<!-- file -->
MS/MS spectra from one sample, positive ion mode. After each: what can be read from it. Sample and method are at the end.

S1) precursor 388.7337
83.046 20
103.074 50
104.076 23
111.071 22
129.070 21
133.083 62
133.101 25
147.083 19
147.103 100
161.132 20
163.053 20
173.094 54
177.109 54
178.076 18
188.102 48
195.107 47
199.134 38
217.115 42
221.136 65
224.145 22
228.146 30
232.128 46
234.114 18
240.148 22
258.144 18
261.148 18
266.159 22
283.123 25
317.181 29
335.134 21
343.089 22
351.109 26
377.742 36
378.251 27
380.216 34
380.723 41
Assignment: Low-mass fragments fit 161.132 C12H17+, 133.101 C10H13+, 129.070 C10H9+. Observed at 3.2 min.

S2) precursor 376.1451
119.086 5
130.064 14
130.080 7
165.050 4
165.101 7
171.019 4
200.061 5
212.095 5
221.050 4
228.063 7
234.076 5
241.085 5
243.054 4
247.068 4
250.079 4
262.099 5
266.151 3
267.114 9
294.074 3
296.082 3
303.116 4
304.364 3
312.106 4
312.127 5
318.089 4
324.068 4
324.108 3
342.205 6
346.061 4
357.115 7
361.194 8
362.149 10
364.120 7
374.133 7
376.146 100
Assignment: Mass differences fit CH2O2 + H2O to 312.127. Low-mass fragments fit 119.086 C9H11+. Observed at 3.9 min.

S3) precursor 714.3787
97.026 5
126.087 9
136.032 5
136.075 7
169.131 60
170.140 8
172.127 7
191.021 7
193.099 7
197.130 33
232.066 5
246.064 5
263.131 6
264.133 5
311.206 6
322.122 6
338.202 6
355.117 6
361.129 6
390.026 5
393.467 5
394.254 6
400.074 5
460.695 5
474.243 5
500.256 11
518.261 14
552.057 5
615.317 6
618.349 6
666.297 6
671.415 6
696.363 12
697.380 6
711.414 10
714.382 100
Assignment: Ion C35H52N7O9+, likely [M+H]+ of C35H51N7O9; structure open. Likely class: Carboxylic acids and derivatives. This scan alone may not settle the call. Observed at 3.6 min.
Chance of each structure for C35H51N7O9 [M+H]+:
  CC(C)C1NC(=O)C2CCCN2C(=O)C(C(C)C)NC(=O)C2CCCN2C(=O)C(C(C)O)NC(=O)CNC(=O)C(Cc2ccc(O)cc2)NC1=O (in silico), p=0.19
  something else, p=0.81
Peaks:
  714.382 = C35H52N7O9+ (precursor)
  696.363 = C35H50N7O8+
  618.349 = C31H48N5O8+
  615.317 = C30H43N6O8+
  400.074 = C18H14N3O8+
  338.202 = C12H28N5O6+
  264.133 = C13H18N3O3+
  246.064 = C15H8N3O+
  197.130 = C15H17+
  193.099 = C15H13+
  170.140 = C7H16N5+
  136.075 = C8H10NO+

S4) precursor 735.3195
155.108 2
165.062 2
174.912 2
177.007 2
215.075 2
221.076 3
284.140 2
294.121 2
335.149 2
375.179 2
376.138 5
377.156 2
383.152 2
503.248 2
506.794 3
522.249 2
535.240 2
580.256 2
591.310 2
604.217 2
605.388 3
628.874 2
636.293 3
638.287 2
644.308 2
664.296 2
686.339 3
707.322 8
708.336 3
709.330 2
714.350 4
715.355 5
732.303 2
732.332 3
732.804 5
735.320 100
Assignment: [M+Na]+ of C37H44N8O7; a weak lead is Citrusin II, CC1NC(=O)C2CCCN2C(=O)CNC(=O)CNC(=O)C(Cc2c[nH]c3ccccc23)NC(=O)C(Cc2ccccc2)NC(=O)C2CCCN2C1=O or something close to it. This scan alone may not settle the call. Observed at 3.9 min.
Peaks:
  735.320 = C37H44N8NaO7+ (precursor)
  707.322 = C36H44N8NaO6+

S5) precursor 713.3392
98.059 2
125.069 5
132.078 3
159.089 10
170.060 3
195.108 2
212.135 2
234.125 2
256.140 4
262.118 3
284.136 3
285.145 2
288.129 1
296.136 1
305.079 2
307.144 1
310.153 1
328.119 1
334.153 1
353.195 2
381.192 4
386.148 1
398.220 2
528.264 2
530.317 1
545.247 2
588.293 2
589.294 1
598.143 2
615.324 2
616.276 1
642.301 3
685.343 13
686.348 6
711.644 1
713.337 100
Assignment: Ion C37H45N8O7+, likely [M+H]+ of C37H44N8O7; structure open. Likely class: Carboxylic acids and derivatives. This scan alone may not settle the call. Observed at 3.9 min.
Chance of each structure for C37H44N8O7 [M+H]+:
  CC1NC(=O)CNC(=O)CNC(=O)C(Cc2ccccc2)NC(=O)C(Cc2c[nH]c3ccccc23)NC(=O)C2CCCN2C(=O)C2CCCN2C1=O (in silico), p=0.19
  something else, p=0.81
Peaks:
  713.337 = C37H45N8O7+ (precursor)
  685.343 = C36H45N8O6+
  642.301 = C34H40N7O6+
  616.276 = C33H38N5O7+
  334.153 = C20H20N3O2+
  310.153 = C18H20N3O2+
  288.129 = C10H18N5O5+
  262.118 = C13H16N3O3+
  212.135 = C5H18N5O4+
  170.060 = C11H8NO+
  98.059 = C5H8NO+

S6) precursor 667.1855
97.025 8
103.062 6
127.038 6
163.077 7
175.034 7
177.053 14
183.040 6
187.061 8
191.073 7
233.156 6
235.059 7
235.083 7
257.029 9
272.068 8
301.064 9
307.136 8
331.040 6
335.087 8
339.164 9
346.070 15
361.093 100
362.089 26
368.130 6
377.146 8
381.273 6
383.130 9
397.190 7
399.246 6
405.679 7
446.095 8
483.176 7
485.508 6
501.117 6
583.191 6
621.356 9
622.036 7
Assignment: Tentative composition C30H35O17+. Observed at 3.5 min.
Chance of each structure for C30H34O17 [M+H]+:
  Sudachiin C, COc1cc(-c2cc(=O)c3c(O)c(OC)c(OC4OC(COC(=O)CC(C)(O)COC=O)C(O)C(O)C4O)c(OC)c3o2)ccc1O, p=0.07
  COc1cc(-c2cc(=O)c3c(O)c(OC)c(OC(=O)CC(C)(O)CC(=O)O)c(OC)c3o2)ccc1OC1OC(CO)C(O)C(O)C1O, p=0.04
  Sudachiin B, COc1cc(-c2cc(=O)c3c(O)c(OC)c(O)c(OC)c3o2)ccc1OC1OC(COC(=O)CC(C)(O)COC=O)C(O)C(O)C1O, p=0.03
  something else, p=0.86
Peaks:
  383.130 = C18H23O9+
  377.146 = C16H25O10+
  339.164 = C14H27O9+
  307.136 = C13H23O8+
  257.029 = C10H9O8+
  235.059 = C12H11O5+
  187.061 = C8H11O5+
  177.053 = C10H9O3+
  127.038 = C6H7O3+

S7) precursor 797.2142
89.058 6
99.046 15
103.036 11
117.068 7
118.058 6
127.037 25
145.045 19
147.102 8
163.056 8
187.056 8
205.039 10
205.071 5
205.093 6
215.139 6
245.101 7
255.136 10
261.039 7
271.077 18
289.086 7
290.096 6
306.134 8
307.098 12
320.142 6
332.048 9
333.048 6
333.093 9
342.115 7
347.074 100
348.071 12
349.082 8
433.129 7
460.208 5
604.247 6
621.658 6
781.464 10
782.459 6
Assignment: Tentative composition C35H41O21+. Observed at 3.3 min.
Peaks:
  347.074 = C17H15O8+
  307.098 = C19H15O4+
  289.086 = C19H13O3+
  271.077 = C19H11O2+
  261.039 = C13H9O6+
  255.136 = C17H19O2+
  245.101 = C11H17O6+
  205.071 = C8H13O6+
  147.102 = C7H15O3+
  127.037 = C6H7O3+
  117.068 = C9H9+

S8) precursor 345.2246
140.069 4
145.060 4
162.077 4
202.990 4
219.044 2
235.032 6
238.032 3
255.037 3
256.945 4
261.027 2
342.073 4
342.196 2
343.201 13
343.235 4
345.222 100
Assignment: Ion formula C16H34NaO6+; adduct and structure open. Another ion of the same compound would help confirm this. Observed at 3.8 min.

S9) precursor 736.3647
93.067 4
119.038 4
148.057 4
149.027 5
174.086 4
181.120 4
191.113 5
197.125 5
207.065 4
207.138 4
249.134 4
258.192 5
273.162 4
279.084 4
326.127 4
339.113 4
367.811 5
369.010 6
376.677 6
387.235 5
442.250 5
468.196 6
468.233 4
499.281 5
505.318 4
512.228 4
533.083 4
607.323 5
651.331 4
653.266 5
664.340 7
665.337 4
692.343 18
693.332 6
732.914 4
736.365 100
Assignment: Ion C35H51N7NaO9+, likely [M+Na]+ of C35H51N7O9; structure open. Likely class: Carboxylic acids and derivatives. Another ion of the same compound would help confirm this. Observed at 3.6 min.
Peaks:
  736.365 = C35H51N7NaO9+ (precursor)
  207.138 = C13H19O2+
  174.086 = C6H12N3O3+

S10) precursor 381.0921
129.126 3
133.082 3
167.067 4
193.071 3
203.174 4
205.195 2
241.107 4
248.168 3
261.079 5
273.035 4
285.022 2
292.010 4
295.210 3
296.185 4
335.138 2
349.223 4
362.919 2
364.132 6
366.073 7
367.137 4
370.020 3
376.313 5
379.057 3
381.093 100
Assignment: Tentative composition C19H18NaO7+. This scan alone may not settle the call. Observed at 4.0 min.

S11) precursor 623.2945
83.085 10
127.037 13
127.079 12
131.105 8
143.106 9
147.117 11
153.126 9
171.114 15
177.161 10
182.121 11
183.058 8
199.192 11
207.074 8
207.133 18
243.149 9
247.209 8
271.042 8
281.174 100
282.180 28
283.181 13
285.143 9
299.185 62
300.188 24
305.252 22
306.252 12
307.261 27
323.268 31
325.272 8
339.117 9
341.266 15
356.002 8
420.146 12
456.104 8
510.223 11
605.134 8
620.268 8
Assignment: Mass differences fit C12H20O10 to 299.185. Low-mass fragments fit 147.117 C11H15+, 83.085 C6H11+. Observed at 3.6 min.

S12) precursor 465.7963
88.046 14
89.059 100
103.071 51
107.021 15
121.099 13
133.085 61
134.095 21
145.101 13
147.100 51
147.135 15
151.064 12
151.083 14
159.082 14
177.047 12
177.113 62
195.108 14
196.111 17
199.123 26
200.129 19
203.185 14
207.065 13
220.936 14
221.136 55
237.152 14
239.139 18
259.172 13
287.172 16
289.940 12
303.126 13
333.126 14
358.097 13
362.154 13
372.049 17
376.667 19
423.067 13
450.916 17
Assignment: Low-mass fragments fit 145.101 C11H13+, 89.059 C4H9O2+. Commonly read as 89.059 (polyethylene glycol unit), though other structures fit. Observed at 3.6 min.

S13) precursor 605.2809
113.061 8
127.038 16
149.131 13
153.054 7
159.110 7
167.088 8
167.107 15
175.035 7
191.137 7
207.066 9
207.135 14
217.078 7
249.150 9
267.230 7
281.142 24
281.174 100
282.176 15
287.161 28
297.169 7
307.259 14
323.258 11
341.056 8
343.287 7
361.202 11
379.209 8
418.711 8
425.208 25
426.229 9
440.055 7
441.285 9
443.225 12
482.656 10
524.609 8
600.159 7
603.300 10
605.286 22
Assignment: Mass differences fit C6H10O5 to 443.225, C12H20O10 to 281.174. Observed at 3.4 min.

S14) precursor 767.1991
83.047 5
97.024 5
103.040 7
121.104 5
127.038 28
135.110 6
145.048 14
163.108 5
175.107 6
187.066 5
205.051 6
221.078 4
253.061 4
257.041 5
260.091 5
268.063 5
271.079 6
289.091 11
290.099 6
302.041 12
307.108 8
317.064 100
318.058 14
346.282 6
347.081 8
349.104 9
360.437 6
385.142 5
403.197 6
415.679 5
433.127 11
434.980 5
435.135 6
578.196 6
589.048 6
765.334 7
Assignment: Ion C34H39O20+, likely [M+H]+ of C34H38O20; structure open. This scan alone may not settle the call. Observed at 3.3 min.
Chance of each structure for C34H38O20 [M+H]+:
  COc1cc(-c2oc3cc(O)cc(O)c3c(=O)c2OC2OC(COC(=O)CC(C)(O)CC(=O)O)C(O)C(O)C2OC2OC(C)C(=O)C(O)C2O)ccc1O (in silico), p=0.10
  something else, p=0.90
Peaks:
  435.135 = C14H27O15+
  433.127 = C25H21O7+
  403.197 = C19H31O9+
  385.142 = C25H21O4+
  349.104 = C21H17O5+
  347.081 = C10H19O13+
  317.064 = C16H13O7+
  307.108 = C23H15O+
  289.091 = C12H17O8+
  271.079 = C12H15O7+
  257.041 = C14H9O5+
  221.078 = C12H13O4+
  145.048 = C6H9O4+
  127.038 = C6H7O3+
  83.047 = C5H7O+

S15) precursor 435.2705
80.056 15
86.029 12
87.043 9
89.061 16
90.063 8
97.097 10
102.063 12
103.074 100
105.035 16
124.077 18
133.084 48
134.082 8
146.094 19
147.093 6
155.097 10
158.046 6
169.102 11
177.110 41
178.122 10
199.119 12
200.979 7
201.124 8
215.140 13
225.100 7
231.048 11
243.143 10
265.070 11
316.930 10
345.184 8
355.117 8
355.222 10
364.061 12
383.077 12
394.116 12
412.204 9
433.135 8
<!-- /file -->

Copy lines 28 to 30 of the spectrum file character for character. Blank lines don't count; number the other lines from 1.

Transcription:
261.148 18
266.159 22
283.123 25